Courtesy of Maitland Klingberg
Growing up, kids often enjoy sleeping in and watching cartoons as part of their weekend morning routine. This was not a reality for me. Instead, my mother hauled me to Chinese school.
At age five, I was enrolled in the Institute of Chinese Language and Culture in Los Angeles, California. My class, section B, was held on Saturday mornings.
For two hours, we worked closely with one another and our teacher, Lao Shi, to learn traditional Mandarin. This ranged from reading, writing and speaking. I struggled with all three of these categories, especially on our cumulative assessments.
Trust me when I say there is no lost love between me and my former Lao Shi. We pushed each other to our own wits’ ends weekly. Her patience wore dangerously thin when I could not answer her questions or repeat a sentence without forgetting it halfway through.
In the beginning, my face would turn red with frustration, but mainly embarrassament. I began to blame myself for the wrong reasons. I thought “well, maybe I really am dumb,” and used that to justify my failure in Saturday school. I stopped caring about success and embraced mediocrity with open arms.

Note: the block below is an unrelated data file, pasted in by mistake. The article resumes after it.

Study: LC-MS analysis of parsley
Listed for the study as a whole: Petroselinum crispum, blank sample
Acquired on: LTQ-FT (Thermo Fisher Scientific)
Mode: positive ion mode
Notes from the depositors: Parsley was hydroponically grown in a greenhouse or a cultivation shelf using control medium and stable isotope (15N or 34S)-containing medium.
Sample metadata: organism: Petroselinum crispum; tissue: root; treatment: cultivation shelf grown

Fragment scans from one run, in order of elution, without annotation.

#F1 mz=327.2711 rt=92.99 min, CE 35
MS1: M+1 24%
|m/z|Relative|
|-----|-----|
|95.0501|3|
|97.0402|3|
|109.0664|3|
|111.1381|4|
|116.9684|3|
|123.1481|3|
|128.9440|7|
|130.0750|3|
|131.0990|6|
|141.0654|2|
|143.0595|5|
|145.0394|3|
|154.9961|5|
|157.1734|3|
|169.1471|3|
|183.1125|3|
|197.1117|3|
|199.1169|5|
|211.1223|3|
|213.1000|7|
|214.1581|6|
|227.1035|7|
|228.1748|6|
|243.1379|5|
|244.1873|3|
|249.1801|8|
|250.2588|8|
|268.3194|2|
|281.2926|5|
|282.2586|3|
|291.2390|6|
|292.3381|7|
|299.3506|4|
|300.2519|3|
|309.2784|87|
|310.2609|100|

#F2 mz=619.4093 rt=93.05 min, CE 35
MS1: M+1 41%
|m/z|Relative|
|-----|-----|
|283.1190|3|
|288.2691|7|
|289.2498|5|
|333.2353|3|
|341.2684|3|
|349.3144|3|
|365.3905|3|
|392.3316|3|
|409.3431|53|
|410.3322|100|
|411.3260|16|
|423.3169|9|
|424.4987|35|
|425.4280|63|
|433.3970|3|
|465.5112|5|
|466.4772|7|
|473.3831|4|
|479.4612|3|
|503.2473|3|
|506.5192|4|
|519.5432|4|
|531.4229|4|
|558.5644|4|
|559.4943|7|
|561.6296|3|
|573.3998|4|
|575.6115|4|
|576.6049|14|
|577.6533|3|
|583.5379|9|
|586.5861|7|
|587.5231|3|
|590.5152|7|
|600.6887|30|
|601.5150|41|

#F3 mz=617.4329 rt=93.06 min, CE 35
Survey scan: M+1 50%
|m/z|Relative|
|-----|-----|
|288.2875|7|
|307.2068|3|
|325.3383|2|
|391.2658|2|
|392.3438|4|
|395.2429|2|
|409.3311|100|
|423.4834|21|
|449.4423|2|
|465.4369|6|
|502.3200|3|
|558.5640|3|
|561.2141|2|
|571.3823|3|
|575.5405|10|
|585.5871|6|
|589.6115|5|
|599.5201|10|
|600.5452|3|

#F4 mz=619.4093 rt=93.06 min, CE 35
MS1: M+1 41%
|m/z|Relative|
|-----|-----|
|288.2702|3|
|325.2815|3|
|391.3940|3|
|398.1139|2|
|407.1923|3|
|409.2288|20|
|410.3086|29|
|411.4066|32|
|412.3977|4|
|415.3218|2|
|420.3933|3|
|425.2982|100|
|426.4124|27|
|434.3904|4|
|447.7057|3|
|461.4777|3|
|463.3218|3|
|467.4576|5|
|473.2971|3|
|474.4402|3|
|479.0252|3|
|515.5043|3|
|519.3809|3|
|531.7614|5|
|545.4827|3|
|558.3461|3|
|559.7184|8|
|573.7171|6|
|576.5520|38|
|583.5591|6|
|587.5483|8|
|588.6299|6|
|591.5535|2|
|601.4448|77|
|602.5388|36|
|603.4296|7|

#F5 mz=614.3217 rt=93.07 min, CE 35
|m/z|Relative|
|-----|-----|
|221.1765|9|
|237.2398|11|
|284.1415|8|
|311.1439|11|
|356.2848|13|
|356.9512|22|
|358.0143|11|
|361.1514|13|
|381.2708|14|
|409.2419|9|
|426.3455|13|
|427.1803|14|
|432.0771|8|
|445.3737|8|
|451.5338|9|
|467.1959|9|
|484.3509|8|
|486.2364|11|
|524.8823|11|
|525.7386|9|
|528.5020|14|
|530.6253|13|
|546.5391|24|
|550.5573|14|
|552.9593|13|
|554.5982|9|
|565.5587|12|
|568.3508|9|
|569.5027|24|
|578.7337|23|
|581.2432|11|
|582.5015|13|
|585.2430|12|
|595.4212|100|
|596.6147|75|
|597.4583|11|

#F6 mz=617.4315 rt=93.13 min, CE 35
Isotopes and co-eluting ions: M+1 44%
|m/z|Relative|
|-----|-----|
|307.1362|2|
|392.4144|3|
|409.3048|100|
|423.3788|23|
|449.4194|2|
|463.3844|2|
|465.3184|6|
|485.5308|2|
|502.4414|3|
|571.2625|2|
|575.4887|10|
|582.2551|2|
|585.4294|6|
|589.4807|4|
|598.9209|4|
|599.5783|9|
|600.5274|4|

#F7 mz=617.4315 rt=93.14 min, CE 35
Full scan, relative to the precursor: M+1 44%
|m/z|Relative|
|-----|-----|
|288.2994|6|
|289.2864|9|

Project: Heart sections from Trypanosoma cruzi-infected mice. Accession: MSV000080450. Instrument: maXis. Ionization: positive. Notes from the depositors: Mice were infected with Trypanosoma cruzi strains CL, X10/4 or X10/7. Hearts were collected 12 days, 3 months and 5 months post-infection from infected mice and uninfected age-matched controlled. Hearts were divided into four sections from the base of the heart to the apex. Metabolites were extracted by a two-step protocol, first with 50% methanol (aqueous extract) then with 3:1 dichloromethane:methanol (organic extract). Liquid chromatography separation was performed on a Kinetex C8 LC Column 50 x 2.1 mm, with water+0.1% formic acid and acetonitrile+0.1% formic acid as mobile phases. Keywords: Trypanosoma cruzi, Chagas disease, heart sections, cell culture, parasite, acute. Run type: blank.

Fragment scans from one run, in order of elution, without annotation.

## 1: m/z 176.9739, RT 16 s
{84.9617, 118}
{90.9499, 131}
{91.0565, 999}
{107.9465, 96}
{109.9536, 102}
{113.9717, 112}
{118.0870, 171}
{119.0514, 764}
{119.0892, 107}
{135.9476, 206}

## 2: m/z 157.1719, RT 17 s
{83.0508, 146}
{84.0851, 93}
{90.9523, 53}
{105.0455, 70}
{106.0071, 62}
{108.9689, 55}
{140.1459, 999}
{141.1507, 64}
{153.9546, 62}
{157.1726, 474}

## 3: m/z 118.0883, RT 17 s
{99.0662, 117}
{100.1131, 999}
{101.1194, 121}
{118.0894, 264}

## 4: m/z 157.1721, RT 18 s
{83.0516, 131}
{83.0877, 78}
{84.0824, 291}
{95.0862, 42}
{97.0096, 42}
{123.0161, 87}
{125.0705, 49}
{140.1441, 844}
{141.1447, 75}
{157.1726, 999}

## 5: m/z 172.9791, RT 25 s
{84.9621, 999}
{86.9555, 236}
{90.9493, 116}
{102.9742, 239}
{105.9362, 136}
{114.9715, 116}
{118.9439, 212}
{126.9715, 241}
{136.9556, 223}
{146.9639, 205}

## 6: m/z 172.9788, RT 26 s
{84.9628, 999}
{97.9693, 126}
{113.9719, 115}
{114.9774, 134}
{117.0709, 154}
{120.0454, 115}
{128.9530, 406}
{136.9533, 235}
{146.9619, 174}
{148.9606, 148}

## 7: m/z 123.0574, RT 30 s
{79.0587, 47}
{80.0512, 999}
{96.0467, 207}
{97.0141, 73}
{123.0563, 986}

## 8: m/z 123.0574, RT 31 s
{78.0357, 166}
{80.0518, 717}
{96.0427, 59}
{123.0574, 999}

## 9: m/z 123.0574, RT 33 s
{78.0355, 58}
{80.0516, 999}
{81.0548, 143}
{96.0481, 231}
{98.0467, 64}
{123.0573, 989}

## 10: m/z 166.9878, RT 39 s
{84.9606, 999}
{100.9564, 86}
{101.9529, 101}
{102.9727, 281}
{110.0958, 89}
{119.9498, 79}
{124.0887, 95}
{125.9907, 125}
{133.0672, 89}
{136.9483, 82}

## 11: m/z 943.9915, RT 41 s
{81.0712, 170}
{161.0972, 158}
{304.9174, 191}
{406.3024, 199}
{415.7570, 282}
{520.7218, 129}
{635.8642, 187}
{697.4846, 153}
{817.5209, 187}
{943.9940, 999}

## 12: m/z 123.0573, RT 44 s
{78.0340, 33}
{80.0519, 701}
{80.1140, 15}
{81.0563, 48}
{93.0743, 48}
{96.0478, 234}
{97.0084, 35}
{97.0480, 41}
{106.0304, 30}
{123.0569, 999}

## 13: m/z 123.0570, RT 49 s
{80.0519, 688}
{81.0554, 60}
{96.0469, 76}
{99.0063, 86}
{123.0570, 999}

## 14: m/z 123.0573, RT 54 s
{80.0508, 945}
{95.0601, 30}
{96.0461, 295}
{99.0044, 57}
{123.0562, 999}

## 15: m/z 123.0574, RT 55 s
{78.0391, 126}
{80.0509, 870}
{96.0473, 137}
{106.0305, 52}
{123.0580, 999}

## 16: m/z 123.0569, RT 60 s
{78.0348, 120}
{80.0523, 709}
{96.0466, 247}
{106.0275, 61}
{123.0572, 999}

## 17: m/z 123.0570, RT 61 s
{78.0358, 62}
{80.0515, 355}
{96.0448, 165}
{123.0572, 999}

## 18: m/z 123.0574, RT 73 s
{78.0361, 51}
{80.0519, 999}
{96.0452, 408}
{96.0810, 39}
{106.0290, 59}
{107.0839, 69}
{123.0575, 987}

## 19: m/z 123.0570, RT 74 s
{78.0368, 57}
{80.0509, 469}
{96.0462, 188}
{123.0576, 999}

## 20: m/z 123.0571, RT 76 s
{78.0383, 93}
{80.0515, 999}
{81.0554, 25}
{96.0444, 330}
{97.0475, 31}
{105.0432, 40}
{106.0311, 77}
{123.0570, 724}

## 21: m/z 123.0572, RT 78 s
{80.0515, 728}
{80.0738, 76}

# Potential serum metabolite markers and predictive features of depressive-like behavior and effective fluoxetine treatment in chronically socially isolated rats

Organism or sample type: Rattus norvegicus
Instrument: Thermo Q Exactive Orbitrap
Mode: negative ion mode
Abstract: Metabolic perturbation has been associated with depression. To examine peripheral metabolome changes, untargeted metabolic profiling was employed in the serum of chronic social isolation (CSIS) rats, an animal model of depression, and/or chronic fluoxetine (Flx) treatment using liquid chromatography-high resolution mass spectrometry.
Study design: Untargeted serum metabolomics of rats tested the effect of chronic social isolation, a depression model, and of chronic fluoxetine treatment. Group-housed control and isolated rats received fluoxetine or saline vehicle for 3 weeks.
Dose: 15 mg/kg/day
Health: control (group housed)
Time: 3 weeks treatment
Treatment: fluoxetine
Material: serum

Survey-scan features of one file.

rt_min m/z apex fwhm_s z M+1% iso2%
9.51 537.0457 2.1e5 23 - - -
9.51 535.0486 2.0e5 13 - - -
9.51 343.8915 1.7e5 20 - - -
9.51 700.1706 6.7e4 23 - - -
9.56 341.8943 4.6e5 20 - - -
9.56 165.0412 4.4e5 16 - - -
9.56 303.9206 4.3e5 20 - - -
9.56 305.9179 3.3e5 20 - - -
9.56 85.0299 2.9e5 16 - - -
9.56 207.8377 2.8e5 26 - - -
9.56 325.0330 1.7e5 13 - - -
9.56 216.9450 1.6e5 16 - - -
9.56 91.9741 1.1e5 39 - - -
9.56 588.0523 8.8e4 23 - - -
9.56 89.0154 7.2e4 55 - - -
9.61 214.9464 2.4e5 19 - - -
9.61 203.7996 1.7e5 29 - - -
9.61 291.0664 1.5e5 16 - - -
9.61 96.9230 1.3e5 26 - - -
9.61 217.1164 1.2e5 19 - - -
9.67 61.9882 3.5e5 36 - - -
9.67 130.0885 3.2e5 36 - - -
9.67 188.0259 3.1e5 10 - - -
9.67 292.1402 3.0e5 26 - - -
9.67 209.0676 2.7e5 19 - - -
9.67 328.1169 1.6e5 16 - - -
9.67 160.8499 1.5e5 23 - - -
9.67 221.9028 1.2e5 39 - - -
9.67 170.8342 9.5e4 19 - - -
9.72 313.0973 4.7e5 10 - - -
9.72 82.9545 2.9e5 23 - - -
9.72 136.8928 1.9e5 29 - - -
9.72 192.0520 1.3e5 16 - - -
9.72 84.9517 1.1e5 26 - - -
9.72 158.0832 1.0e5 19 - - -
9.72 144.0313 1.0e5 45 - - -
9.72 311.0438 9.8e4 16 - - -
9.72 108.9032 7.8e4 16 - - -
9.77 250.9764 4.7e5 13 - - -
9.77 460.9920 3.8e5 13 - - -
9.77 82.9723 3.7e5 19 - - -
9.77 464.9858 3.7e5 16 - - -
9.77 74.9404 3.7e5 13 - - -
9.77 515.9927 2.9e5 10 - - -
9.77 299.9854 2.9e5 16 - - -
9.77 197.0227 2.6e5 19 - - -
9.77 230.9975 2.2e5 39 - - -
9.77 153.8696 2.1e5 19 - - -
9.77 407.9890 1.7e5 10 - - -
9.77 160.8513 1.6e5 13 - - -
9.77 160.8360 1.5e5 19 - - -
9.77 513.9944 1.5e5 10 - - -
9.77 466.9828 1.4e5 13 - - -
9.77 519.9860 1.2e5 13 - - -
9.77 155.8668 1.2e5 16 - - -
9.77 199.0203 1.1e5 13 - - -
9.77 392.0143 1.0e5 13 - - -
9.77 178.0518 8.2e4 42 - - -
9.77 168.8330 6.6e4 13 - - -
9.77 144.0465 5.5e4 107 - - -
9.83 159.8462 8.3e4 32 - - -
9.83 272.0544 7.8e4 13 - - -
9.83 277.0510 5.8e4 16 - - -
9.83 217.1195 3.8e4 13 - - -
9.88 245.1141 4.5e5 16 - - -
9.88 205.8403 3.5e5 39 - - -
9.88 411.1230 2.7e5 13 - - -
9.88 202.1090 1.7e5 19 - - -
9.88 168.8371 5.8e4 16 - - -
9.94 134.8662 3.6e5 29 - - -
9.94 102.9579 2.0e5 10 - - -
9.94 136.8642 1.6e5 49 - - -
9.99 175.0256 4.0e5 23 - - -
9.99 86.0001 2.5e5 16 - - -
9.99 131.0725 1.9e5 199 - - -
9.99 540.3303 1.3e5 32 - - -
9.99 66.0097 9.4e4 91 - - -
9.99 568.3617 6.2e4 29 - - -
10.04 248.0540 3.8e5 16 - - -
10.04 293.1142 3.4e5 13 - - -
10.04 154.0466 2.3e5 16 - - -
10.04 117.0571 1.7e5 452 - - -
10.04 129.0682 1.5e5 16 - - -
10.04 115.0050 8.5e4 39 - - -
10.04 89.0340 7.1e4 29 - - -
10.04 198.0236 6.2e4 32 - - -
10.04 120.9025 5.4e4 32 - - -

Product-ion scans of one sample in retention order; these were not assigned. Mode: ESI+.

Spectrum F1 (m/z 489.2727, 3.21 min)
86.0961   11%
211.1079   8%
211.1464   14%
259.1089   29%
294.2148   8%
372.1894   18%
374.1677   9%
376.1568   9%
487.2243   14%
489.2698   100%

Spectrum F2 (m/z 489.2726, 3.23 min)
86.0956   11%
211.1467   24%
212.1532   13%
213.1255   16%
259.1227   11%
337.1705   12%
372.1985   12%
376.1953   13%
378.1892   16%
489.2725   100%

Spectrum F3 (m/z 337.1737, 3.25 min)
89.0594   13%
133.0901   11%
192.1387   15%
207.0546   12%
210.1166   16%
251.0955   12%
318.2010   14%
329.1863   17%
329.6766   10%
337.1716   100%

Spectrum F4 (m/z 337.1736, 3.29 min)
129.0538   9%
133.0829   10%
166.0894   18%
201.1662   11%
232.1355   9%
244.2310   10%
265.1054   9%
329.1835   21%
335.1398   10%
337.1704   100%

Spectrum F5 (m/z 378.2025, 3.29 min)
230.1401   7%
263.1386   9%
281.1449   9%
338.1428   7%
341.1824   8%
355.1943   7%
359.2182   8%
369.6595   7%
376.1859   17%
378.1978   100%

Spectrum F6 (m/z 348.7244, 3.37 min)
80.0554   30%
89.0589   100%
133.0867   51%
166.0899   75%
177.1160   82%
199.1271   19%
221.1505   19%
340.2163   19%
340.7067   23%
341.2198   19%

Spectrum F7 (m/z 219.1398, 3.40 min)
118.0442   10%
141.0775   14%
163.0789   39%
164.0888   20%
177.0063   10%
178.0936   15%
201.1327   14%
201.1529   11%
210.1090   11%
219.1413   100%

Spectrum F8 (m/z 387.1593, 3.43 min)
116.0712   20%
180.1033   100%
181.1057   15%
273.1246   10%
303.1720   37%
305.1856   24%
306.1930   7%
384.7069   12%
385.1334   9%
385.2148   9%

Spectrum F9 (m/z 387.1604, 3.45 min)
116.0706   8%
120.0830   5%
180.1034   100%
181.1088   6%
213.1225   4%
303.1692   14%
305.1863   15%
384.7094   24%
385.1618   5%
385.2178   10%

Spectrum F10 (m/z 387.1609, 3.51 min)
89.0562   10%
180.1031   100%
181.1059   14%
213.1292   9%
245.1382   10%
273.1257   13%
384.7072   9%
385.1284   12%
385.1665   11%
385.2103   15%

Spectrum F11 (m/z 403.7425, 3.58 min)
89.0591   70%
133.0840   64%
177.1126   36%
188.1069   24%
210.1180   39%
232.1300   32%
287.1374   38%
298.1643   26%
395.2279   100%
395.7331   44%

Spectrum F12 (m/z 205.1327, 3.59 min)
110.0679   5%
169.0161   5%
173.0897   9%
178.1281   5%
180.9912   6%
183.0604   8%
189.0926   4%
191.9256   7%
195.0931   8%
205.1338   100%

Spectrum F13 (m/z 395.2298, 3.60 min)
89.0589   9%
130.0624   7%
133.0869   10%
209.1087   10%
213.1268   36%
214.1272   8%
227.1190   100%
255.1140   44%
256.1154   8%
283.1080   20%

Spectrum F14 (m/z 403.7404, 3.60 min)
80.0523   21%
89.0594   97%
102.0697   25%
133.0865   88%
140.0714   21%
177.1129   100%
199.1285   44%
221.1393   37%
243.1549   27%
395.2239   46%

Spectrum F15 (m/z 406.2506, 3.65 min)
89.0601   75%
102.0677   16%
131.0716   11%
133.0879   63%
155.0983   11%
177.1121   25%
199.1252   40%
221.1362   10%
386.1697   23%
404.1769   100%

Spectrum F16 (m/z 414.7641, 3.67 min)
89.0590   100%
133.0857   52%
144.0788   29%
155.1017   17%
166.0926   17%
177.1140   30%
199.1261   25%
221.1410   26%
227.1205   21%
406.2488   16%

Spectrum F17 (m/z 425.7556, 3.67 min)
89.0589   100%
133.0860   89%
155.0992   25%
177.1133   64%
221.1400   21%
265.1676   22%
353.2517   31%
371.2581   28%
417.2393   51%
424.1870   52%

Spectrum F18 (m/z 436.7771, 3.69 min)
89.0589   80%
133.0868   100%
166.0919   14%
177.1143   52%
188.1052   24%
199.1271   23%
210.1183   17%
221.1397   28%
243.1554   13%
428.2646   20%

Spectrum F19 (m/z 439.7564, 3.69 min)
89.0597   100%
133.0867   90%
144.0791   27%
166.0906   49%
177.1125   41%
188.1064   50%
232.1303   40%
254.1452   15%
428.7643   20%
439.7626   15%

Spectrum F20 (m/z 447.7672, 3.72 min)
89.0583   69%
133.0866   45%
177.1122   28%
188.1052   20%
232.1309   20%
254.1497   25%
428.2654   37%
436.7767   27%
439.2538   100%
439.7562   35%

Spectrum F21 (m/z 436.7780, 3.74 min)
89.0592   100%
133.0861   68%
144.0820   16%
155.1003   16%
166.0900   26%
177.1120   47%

My teacher’s attempts to wring Chinese out of me were useless. When she displayed our quizzes or tests, everyone saw my papers were drenched in red ink, indicating mistakes. Seeing them grew my hatred towards the language and my education.
Nevertheless, my teacher reminded her students “if you like Chinese, Chinese will like you back.” Those words meant nothing to me until I grew tired of being the “dumb” kid. My experience with learning Mandarin changed completely once I applied myself. It felt amazing to answer questions briskly and have my tests return with a bright smiley face.
Towards the end of my time with the institute, I realized I was never dumb, only lazy. If Chinese was a race, I treated it like a sprint rather than a marathon. My teacher, classmates, and family pushed me to see that in myself.
I graduated from the Institute of Chinese Language and Culture in May 2021. Today, I am taking Chinese 102 with a new instructor and classmates who have different backgrounds in Mandarin. However, I will always respect and treasure my first Lao Shi and the Saturday Morning B class.
SDSU offers multiple language courses throughout each semester such as Arabic, Chinese, and Portuguese. I implore students to take a language course at San Diego State University because you will gain valuable life skills and, most importantly, an incredible community connected by language.
Maitland Klingberg is a freshman studying finance. Follow her on Instagram @maitlland.